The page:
Planning can’t be minimized

The Blair County Hazard Mitigation Planning Committee’s name alone should spawn public interest in the work it will be doing in the months ahead.

While there are people who regard planning as a “dry,” tedious subject, others recognize the process as a necessity for conditions, challenges and setbacks that might lie ahead.

Anyone who harbors doubts about planning’s importance should reflect on what Altoona and Blair County — and, indeed, the region beyond — might be like at this time if formal planning efforts had not become so entrenched.

That’s not only from the governmental and geographical standpoints. Consider the planning that preceded the current Altoona Hospital and other medical resources that this county boasts. Consider the planning going into updating Altoona Area School District facilities, as well as the looking-ahead that no doubt is going on in other districts in the county.

Consider the planning that’s ongoing regarding Altoona’s downtown renaissance and the constant emphasis on improving transportation assets.

The list can go on and on.

But back to the Hazard Mitigation Planning Committee: No one should regard its current work as unimportant.

The day might come when the work it is doing now could prevent substantial damage or save lives. Meanwhile, there might be a time when some community or communities — or perhaps the county as a whole — might reap substantial, now-unimagined benefits as a result of the forward-look currently underway.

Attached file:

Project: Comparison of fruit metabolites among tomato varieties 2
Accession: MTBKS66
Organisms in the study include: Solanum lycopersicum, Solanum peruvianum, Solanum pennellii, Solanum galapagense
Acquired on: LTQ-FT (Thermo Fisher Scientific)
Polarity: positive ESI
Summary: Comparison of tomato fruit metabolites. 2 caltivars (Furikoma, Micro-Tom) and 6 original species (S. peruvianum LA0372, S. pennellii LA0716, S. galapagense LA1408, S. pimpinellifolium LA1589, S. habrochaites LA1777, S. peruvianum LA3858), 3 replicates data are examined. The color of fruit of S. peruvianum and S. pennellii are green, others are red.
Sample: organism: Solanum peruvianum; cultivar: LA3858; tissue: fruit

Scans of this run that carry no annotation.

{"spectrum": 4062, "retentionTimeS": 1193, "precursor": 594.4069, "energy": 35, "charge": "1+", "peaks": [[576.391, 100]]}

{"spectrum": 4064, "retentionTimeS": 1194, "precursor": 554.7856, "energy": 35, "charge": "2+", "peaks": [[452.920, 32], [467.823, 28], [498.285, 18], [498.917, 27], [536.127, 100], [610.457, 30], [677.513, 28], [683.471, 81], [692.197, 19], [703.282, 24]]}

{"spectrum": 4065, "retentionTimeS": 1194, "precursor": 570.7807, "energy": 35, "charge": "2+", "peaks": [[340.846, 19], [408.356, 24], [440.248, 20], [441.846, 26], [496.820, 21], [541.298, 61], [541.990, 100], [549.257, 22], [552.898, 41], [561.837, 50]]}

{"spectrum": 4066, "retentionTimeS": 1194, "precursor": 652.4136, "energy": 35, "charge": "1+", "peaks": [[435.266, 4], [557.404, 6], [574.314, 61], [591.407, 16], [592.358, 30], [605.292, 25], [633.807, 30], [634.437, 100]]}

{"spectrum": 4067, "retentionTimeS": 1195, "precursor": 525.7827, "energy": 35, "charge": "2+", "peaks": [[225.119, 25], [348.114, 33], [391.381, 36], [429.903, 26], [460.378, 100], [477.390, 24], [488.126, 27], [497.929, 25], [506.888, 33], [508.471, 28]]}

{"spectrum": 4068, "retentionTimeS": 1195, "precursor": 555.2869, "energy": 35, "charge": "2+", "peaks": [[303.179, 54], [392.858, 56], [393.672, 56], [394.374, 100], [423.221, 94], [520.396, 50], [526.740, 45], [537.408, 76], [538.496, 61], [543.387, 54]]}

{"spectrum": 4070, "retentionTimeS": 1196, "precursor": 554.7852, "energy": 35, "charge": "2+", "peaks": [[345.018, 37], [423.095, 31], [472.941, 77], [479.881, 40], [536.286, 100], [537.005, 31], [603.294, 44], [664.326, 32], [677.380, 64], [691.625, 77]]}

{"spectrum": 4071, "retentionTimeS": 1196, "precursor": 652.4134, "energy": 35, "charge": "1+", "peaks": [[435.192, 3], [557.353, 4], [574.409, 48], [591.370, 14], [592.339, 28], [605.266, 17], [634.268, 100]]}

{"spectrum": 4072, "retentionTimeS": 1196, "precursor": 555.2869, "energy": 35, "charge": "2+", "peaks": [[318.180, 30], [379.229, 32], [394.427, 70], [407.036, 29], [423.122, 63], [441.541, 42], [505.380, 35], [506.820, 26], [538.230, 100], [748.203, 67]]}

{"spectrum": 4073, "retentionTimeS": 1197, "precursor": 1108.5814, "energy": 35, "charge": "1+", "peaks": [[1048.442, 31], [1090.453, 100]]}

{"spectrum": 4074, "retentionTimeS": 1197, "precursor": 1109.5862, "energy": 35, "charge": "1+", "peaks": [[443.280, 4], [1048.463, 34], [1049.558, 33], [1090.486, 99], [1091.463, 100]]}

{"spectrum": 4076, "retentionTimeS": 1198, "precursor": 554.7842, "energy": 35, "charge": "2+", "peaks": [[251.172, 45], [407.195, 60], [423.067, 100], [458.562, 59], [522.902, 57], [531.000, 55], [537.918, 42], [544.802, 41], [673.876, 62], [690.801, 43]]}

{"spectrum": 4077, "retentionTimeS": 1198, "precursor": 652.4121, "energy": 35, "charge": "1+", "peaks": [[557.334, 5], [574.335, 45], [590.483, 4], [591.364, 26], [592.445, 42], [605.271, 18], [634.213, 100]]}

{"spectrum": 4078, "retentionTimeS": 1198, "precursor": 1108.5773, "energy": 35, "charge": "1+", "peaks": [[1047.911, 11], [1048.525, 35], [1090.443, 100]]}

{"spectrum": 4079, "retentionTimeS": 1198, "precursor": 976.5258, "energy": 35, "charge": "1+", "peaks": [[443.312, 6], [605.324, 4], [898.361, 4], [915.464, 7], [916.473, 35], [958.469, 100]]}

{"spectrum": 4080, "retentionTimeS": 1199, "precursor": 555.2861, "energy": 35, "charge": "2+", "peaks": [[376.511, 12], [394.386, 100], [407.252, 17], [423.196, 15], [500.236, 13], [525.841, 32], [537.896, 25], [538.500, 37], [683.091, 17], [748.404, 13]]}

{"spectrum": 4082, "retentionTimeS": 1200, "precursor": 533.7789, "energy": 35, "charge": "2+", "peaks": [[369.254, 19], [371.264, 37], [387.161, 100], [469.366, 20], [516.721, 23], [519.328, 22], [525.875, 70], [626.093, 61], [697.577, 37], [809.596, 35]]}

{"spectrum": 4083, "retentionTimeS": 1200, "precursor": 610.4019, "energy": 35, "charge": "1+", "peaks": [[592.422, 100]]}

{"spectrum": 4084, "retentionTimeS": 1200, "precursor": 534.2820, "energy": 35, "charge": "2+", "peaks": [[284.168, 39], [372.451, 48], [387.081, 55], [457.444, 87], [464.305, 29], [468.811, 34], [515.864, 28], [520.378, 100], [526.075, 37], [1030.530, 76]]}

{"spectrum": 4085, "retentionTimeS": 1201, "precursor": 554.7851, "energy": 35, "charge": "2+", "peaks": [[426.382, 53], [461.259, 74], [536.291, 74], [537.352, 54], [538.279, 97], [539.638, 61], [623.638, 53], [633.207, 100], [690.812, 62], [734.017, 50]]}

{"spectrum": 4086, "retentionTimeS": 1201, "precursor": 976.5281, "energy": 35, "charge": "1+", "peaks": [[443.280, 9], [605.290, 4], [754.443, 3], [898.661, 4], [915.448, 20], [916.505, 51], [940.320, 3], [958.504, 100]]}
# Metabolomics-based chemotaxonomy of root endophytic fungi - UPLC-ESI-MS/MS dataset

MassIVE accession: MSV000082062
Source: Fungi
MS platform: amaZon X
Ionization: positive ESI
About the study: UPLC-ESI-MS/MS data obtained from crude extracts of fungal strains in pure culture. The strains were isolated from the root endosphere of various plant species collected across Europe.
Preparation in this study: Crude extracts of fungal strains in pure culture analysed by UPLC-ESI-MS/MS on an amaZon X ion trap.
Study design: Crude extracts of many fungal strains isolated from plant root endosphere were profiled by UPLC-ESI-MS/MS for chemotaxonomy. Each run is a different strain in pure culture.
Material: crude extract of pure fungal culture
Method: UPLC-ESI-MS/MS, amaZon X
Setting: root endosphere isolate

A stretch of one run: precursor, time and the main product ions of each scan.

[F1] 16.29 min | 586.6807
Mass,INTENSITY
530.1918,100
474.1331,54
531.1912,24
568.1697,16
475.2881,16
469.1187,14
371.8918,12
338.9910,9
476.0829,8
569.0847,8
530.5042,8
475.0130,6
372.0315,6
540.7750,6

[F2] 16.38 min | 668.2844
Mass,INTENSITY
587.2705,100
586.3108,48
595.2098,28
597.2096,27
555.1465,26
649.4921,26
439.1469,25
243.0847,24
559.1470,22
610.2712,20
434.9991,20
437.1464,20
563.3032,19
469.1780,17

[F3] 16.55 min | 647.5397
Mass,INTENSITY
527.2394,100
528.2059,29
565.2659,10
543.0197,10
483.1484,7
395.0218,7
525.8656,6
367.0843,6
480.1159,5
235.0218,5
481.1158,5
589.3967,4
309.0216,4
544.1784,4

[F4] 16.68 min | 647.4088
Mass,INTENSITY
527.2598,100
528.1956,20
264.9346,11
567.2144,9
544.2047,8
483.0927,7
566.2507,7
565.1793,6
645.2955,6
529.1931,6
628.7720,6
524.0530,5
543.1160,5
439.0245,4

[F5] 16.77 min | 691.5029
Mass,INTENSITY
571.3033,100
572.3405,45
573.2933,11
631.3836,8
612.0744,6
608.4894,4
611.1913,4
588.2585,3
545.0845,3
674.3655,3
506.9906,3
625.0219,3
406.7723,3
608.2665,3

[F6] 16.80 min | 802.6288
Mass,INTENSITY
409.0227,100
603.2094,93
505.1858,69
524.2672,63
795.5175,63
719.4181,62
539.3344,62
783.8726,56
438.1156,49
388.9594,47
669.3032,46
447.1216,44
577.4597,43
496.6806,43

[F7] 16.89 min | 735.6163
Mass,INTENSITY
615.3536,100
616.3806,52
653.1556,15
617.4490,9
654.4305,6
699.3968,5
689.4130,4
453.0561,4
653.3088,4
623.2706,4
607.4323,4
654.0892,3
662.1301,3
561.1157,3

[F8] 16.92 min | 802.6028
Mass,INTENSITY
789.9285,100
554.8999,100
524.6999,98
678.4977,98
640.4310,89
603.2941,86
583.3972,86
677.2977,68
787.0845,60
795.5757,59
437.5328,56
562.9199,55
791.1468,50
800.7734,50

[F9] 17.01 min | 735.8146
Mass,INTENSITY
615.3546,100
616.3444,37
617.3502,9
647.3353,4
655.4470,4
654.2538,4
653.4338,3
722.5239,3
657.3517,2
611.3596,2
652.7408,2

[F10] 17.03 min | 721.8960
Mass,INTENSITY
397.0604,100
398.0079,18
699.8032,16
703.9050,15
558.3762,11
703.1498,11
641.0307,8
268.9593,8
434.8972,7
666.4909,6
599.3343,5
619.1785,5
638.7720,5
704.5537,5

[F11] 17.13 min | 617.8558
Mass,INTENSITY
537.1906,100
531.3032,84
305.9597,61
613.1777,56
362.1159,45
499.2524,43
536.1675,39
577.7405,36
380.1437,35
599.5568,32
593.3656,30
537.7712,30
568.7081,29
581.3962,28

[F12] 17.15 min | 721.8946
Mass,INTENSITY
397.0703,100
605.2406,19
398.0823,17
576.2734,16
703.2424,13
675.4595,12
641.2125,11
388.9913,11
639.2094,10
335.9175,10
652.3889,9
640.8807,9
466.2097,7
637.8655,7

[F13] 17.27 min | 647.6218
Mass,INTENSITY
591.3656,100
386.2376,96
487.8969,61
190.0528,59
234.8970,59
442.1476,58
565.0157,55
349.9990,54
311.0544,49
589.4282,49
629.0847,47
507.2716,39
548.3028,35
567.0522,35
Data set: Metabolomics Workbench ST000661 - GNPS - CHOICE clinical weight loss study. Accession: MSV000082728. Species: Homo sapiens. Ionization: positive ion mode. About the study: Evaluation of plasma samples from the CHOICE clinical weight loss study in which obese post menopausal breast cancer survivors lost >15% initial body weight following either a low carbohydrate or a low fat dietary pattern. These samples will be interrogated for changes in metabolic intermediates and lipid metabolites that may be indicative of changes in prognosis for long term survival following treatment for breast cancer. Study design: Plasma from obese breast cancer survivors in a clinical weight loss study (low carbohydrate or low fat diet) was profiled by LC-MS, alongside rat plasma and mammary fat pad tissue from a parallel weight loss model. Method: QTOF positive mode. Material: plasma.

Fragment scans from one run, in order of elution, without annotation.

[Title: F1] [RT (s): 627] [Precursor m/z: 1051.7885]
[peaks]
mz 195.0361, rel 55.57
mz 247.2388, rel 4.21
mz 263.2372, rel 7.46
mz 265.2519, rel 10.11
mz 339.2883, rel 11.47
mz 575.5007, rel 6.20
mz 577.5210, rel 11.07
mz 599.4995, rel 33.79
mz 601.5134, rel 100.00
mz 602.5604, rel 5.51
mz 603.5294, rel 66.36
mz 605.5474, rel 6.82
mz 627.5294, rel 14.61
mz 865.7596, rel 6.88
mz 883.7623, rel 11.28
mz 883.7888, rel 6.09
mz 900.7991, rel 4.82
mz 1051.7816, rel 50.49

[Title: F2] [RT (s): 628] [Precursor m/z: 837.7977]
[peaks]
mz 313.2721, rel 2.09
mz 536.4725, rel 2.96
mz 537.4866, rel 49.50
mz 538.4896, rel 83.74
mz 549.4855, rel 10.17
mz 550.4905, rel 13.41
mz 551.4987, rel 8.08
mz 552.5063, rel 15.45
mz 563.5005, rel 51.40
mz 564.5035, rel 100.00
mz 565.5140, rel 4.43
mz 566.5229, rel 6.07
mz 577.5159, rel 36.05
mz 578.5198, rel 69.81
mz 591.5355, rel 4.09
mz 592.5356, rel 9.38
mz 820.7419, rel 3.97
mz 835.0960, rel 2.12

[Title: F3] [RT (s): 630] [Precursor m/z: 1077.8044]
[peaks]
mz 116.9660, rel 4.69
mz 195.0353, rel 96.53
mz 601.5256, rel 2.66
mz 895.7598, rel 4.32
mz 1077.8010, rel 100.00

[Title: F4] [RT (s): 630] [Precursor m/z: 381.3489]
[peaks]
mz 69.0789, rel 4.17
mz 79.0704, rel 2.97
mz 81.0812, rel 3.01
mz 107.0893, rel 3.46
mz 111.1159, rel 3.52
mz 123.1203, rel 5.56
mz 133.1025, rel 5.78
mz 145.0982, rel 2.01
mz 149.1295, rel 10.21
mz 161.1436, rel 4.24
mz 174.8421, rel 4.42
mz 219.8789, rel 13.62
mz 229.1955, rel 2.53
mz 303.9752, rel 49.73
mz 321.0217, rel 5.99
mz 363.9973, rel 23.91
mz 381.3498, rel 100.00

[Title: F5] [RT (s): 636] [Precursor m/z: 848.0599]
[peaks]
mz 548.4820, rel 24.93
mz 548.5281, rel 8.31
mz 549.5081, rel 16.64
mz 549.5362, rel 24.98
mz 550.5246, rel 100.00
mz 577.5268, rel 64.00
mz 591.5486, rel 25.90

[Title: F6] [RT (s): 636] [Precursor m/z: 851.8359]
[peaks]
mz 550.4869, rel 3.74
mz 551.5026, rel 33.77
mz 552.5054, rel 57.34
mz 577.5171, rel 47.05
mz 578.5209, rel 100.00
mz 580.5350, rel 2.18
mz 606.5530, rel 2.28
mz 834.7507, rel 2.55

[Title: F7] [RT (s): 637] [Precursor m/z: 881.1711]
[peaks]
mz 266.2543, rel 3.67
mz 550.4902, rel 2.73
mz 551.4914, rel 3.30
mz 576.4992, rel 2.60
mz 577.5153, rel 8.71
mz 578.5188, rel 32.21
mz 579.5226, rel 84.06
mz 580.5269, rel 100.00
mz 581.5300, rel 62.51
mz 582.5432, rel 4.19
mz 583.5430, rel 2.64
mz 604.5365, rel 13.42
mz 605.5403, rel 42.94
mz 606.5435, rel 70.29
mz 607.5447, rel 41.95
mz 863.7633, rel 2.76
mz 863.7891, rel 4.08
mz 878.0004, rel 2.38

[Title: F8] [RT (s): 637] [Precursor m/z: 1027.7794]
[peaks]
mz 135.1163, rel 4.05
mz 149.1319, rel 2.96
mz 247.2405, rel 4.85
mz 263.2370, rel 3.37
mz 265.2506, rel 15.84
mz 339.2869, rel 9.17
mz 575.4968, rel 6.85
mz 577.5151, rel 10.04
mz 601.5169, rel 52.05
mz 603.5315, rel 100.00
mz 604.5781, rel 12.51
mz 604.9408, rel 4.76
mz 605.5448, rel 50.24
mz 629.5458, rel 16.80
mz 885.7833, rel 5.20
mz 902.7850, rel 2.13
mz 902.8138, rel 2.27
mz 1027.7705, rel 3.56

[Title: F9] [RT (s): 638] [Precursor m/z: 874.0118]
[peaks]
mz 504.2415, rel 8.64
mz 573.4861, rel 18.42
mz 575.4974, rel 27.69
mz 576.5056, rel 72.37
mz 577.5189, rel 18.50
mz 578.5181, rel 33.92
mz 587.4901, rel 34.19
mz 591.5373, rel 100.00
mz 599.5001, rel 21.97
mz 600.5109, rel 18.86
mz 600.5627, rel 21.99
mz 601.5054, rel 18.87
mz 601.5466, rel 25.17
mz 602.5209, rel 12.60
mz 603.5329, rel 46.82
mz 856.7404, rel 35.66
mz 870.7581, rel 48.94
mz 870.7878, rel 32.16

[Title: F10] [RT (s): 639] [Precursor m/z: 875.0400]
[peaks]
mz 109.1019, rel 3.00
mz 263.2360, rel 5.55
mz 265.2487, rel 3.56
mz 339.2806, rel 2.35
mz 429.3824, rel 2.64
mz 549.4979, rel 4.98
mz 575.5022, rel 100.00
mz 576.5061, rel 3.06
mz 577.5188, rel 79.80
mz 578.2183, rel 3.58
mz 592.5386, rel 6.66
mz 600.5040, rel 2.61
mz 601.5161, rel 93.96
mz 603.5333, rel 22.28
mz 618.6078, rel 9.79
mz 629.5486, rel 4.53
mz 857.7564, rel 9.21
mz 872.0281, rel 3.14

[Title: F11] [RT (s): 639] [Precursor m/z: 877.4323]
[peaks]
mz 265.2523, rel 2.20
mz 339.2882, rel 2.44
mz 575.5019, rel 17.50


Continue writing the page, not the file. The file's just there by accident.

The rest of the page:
Mirror reporter William Kibler’s two articles Feb. 4 not only should have been read; the information they contained should have been pondered by all who read them.

For example, Kibler’s article “Blair planning for chaos” provided a snapshot of how the Hazard Mitigation panel will be striving to work with municipalities to ensure a leadership-succession structure if some tragedy or other unforeseen, major incident were to occur.

It would be a designated leadership structure mimicking what’s in place in the federal and state governments. The Feb. 4 article mentioned how, in Washington, if the president died or was incapacitated, the vice president would assume the reins, and if both weren’t able to serve, the task would revert to the Speaker of the House of Representatives.

And, a plan for presidential succession extends beyond the House Speaker.

The issue at the center of Kibler’s other article, “Dry hydrants considered,” has the potential to impact positively many thousands of Blair rural residents who do not have fire hydrants in close proximity to their homes.

As the article pointed out, a dry hydrant located close to a reliable water source such as a river can greatly assist in extracting water from that source so it can be transported quickly by tankers to a fire scene — or, in some instances, negate the need for tanker water transports.

The Hazard Mitigation Planning Committee is an extension of areawide and citywide comprehensive planning that got in high gear in the 1960s. Older county residents can recall the names John J. Schraff and Richard Sutter, who headed city and county planning efforts, respectively, during those early comprehensive-planning years.

This county is better because of good planning initiated long ago, and it will be even better as planning efforts like those in progress now continue.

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